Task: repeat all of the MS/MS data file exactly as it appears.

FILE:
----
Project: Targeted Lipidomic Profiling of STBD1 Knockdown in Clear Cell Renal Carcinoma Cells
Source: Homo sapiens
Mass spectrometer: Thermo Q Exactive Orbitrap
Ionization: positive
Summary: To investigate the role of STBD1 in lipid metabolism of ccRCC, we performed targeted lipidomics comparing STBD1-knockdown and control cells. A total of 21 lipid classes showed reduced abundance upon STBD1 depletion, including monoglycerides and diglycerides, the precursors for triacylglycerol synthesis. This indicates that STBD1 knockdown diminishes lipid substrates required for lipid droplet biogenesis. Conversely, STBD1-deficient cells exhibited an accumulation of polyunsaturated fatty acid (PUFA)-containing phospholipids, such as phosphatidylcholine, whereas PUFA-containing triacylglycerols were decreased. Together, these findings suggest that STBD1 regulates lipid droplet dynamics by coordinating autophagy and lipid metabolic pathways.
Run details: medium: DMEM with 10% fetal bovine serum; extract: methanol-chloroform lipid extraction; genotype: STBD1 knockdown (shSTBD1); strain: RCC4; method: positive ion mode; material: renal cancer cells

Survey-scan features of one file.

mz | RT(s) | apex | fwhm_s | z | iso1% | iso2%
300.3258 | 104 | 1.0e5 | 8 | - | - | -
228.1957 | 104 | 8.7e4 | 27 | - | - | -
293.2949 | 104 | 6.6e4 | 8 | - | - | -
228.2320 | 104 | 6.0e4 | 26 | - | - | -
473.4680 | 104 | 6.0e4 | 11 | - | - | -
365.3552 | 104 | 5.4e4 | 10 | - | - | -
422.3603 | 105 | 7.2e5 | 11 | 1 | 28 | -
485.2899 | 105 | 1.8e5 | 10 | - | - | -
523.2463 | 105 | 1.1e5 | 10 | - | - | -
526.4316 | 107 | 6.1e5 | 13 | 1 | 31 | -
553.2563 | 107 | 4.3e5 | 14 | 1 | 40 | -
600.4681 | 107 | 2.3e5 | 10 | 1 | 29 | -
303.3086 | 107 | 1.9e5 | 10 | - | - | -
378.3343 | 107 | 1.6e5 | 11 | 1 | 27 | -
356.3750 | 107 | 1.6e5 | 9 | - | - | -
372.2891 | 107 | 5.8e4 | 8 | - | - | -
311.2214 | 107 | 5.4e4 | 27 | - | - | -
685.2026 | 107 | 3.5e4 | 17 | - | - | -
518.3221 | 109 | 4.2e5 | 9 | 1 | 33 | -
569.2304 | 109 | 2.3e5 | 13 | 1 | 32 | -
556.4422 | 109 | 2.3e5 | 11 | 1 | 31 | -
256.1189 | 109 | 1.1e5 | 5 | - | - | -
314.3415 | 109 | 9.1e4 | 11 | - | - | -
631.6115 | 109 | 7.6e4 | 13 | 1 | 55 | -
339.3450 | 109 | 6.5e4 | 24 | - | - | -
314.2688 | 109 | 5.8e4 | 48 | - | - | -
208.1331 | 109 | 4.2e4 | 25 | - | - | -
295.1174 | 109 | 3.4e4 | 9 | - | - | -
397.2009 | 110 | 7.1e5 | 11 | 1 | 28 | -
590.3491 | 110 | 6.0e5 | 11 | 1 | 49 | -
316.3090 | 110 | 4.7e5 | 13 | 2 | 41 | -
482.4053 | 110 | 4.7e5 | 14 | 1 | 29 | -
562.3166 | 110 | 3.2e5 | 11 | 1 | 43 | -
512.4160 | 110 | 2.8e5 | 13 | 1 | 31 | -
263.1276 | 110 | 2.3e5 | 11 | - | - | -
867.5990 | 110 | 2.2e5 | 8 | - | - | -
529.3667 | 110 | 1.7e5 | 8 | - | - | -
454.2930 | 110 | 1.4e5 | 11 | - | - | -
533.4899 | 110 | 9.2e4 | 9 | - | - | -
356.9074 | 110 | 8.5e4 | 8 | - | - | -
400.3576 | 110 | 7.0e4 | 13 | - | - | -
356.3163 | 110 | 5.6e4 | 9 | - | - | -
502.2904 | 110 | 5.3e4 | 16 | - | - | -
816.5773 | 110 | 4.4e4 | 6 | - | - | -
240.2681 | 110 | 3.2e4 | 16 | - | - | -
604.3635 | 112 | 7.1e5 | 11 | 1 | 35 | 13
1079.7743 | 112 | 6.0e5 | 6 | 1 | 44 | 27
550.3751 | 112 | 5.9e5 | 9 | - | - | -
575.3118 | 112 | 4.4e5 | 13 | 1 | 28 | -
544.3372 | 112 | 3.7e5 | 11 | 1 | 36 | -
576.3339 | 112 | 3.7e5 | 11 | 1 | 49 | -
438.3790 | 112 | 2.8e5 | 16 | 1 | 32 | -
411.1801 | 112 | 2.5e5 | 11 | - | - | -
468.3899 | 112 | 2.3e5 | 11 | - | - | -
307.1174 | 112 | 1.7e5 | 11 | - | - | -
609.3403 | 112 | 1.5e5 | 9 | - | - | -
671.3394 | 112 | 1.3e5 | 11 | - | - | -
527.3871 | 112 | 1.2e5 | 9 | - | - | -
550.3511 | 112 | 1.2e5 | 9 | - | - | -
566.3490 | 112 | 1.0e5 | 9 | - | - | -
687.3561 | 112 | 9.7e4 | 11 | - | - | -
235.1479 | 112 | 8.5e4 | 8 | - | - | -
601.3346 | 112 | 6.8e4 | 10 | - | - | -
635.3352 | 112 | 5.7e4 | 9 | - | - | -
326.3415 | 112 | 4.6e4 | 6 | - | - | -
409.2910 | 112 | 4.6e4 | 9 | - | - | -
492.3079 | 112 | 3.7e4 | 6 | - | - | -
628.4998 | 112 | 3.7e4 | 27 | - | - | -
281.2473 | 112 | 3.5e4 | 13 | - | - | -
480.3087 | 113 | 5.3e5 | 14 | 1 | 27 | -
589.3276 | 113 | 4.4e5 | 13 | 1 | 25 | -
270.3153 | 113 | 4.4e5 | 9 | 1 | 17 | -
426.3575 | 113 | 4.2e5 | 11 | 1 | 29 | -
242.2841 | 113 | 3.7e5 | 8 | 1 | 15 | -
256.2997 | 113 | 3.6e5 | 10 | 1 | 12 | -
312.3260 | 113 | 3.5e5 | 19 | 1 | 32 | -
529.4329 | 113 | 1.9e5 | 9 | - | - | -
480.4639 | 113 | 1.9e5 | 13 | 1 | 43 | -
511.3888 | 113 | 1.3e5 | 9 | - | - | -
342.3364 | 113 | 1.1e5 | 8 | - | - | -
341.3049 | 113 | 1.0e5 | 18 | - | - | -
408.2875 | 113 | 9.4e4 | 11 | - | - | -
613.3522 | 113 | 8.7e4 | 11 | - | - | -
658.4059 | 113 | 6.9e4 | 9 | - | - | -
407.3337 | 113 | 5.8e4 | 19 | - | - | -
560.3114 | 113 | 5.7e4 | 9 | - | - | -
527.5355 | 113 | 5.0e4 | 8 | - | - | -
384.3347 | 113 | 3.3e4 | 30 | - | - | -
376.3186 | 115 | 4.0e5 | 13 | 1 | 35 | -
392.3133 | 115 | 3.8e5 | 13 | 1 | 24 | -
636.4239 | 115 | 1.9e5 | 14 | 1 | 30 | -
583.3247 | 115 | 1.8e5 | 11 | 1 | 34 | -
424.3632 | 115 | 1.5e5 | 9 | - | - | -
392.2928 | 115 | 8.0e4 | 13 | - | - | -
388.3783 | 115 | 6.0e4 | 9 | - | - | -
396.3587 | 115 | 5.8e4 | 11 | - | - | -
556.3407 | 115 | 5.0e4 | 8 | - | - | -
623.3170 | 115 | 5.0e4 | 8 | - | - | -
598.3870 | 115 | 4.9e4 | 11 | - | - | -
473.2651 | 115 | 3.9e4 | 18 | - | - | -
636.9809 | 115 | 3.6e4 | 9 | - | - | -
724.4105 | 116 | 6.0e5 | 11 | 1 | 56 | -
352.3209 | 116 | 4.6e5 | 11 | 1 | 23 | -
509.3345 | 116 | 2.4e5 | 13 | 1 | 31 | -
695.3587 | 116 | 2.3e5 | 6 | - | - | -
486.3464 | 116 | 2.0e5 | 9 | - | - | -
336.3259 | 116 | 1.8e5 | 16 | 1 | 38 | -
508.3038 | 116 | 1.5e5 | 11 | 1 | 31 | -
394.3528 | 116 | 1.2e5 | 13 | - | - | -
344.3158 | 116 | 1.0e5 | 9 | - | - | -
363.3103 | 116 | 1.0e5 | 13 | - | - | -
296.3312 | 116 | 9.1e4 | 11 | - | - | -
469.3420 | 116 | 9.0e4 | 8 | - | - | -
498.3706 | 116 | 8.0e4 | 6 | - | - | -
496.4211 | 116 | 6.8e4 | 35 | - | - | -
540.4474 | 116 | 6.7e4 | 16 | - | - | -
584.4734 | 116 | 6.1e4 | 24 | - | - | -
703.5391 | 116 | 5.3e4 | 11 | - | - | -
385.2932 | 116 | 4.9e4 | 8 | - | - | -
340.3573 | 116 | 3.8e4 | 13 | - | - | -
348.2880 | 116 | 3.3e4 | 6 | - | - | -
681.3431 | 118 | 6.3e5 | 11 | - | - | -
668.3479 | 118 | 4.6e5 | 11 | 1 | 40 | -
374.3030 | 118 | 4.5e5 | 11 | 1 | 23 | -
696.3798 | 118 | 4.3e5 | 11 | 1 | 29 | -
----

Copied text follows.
Project: Targeted Lipidomic Profiling of STBD1 Knockdown in Clear Cell Renal Carcinoma Cells
Source: Homo sapiens
Mass spectrometer: Thermo Q Exactive Orbitrap
Ionization: positive
Summary: To investigate the role of STBD1 in lipid metabolism of ccRCC, we performed targeted lipidomics comparing STBD1-knockdown and control cells. A total of 21 lipid classes showed reduced abundance upon STBD1 depletion, including monoglycerides and diglycerides, the precursors for triacylglycerol synthesis. This indicates that STBD1 knockdown diminishes lipid substrates required for lipid droplet biogenesis. Conversely, STBD1-deficient cells exhibited an accumulation of polyunsaturated fatty acid (PUFA)-containing phospholipids, such as phosphatidylcholine, whereas PUFA-containing triacylglycerols were decreased. Together, these findings suggest that STBD1 regulates lipid droplet dynamics by coordinating autophagy and lipid metabolic pathways.
Run details: medium: DMEM with 10% fetal bovine serum; extract: methanol-chloroform lipid extraction; genotype: STBD1 knockdown (shSTBD1); strain: RCC4; method: positive ion mode; material: renal cancer cells

Survey-scan features of one file.

mz | RT(s) | apex | fwhm_s | z | iso1% | iso2%
300.3258 | 104 | 1.0e5 | 8 | - | - | -
228.1957 | 104 | 8.7e4 | 27 | - | - | -
293.2949 | 104 | 6.6e4 | 8 | - | - | -
228.2320 | 104 | 6.0e4 | 26 | - | - | -
473.4680 | 104 | 6.0e4 | 11 | - | - | -
365.3552 | 104 | 5.4e4 | 10 | - | - | -
422.3603 | 105 | 7.2e5 | 11 | 1 | 28 | -
485.2899 | 105 | 1.8e5 | 10 | - | - | -
523.2463 | 105 | 1.1e5 | 10 | - | - | -
526.4316 | 107 | 6.1e5 | 13 | 1 | 31 | -
553.2563 | 107 | 4.3e5 | 14 | 1 | 40 | -
600.4681 | 107 | 2.3e5 | 10 | 1 | 29 | -
303.3086 | 107 | 1.9e5 | 10 | - | - | -
378.3343 | 107 | 1.6e5 | 11 | 1 | 27 | -
356.3750 | 107 | 1.6e5 | 9 | - | - | -
372.2891 | 107 | 5.8e4 | 8 | - | - | -
311.2214 | 107 | 5.4e4 | 27 | - | - | -
685.2026 | 107 | 3.5e4 | 17 | - | - | -
518.3221 | 109 | 4.2e5 | 9 | 1 | 33 | -
569.2304 | 109 | 2.3e5 | 13 | 1 | 32 | -
556.4422 | 109 | 2.3e5 | 11 | 1 | 31 | -
256.1189 | 109 | 1.1e5 | 5 | - | - | -
314.3415 | 109 | 9.1e4 | 11 | - | - | -
631.6115 | 109 | 7.6e4 | 13 | 1 | 55 | -
339.3450 | 109 | 6.5e4 | 24 | - | - | -
314.2688 | 109 | 5.8e4 | 48 | - | - | -
208.1331 | 109 | 4.2e4 | 25 | - | - | -
295.1174 | 109 | 3.4e4 | 9 | - | - | -
397.2009 | 110 | 7.1e5 | 11 | 1 | 28 | -
590.3491 | 110 | 6.0e5 | 11 | 1 | 49 | -
316.3090 | 110 | 4.7e5 | 13 | 2 | 41 | -
482.4053 | 110 | 4.7e5 | 14 | 1 | 29 | -
562.3166 | 110 | 3.2e5 | 11 | 1 | 43 | -
512.4160 | 110 | 2.8e5 | 13 | 1 | 31 | -
263.1276 | 110 | 2.3e5 | 11 | - | - | -
867.5990 | 110 | 2.2e5 | 8 | - | - | -
529.3667 | 110 | 1.7e5 | 8 | - | - | -
454.2930 | 110 | 1.4e5 | 11 | - | - | -
533.4899 | 110 | 9.2e4 | 9 | - | - | -
356.9074 | 110 | 8.5e4 | 8 | - | - | -
400.3576 | 110 | 7.0e4 | 13 | - | - | -
356.3163 | 110 | 5.6e4 | 9 | - | - | -
502.2904 | 110 | 5.3e4 | 16 | - | - | -
816.5773 | 110 | 4.4e4 | 6 | - | - | -
240.2681 | 110 | 3.2e4 | 16 | - | - | -
604.3635 | 112 | 7.1e5 | 11 | 1 | 35 | 13
1079.7743 | 112 | 6.0e5 | 6 | 1 | 44 | 27
550.3751 | 112 | 5.9e5 | 9 | - | - | -
575.3118 | 112 | 4.4e5 | 13 | 1 | 28 | -
544.3372 | 112 | 3.7e5 | 11 | 1 | 36 | -
576.3339 | 112 | 3.7e5 | 11 | 1 | 49 | -
438.3790 | 112 | 2.8e5 | 16 | 1 | 32 | -
411.1801 | 112 | 2.5e5 | 11 | - | - | -
468.3899 | 112 | 2.3e5 | 11 | - | - | -
307.1174 | 112 | 1.7e5 | 11 | - | - | -
609.3403 | 112 | 1.5e5 | 9 | - | - | -
671.3394 | 112 | 1.3e5 | 11 | - | - | -
527.3871 | 112 | 1.2e5 | 9 | - | - | -
550.3511 | 112 | 1.2e5 | 9 | - | - | -
566.3490 | 112 | 1.0e5 | 9 | - | - | -
687.3561 | 112 | 9.7e4 | 11 | - | - | -
235.1479 | 112 | 8.5e4 | 8 | - | - | -
601.3346 | 112 | 6.8e4 | 10 | - | - | -
635.3352 | 112 | 5.7e4 | 9 | - | - | -
326.3415 | 112 | 4.6e4 | 6 | - | - | -
409.2910 | 112 | 4.6e4 | 9 | - | - | -
492.3079 | 112 | 3.7e4 | 6 | - | - | -
628.4998 | 112 | 3.7e4 | 27 | - | - | -
281.2473 | 112 | 3.5e4 | 13 | - | - | -
480.3087 | 113 | 5.3e5 | 14 | 1 | 27 | -
589.3276 | 113 | 4.4e5 | 13 | 1 | 25 | -
270.3153 | 113 | 4.4e5 | 9 | 1 | 17 | -
426.3575 | 113 | 4.2e5 | 11 | 1 | 29 | -
242.2841 | 113 | 3.7e5 | 8 | 1 | 15 | -
256.2997 | 113 | 3.6e5 | 10 | 1 | 12 | -
312.3260 | 113 | 3.5e5 | 19 | 1 | 32 | -
529.4329 | 113 | 1.9e5 | 9 | - | - | -
480.4639 | 113 | 1.9e5 | 13 | 1 | 43 | -
511.3888 | 113 | 1.3e5 | 9 | - | - | -
342.3364 | 113 | 1.1e5 | 8 | - | - | -
341.3049 | 113 | 1.0e5 | 18 | - | - | -
408.2875 | 113 | 9.4e4 | 11 | - | - | -
613.3522 | 113 | 8.7e4 | 11 | - | - | -
658.4059 | 113 | 6.9e4 | 9 | - | - | -
407.3337 | 113 | 5.8e4 | 19 | - | - | -
560.3114 | 113 | 5.7e4 | 9 | - | - | -
527.5355 | 113 | 5.0e4 | 8 | - | - | -
384.3347 | 113 | 3.3e4 | 30 | - | - | -
376.3186 | 115 | 4.0e5 | 13 | 1 | 35 | -
392.3133 | 115 | 3.8e5 | 13 | 1 | 24 | -
636.4239 | 115 | 1.9e5 | 14 | 1 | 30 | -
583.3247 | 115 | 1.8e5 | 11 | 1 | 34 | -
424.3632 | 115 | 1.5e5 | 9 | - | - | -
392.2928 | 115 | 8.0e4 | 13 | - | - | -
388.3783 | 115 | 6.0e4 | 9 | - | - | -
396.3587 | 115 | 5.8e4 | 11 | - | - | -
556.3407 | 115 | 5.0e4 | 8 | - | - | -
623.3170 | 115 | 5.0e4 | 8 | - | - | -
598.3870 | 115 | 4.9e4 | 11 | - | - | -
473.2651 | 115 | 3.9e4 | 18 | - | - | -
636.9809 | 115 | 3.6e4 | 9 | - | - | -
724.4105 | 116 | 6.0e5 | 11 | 1 | 56 | -
352.3209 | 116 | 4.6e5 | 11 | 1 | 23 | -
509.3345 | 116 | 2.4e5 | 13 | 1 | 31 | -
695.3587 | 116 | 2.3e5 | 6 | - | - | -
486.3464 | 116 | 2.0e5 | 9 | - | - | -
336.3259 | 116 | 1.8e5 | 16 | 1 | 38 | -
508.3038 | 116 | 1.5e5 | 11 | 1 | 31 | -
394.3528 | 116 | 1.2e5 | 13 | - | - | -
344.3158 | 116 | 1.0e5 | 9 | - | - | -
363.3103 | 116 | 1.0e5 | 13 | - | - | -
296.3312 | 116 | 9.1e4 | 11 | - | - | -
469.3420 | 116 | 9.0e4 | 8 | - | - | -
498.3706 | 116 | 8.0e4 | 6 | - | - | -
496.4211 | 116 | 6.8e4 | 35 | - | - | -
540.4474 | 116 | 6.7e4 | 16 | - | - | -
584.4734 | 116 | 6.1e4 | 24 | - | - | -
703.5391 | 116 | 5.3e4 | 11 | - | - | -
385.2932 | 116 | 4.9e4 | 8 | - | - | -
340.3573 | 116 | 3.8e4 | 13 | - | - | -
348.2880 | 116 | 3.3e4 | 6 | - | - | -
681.3431 | 118 | 6.3e5 | 11 | - | - | -
668.3479 | 118 | 4.6e5 | 11 | 1 | 40 | -
374.3030 | 118 | 4.5e5 | 11 | 1 | 23 | -
696.3798 | 118 | 4.3e5 | 11 | 1 | 29 | -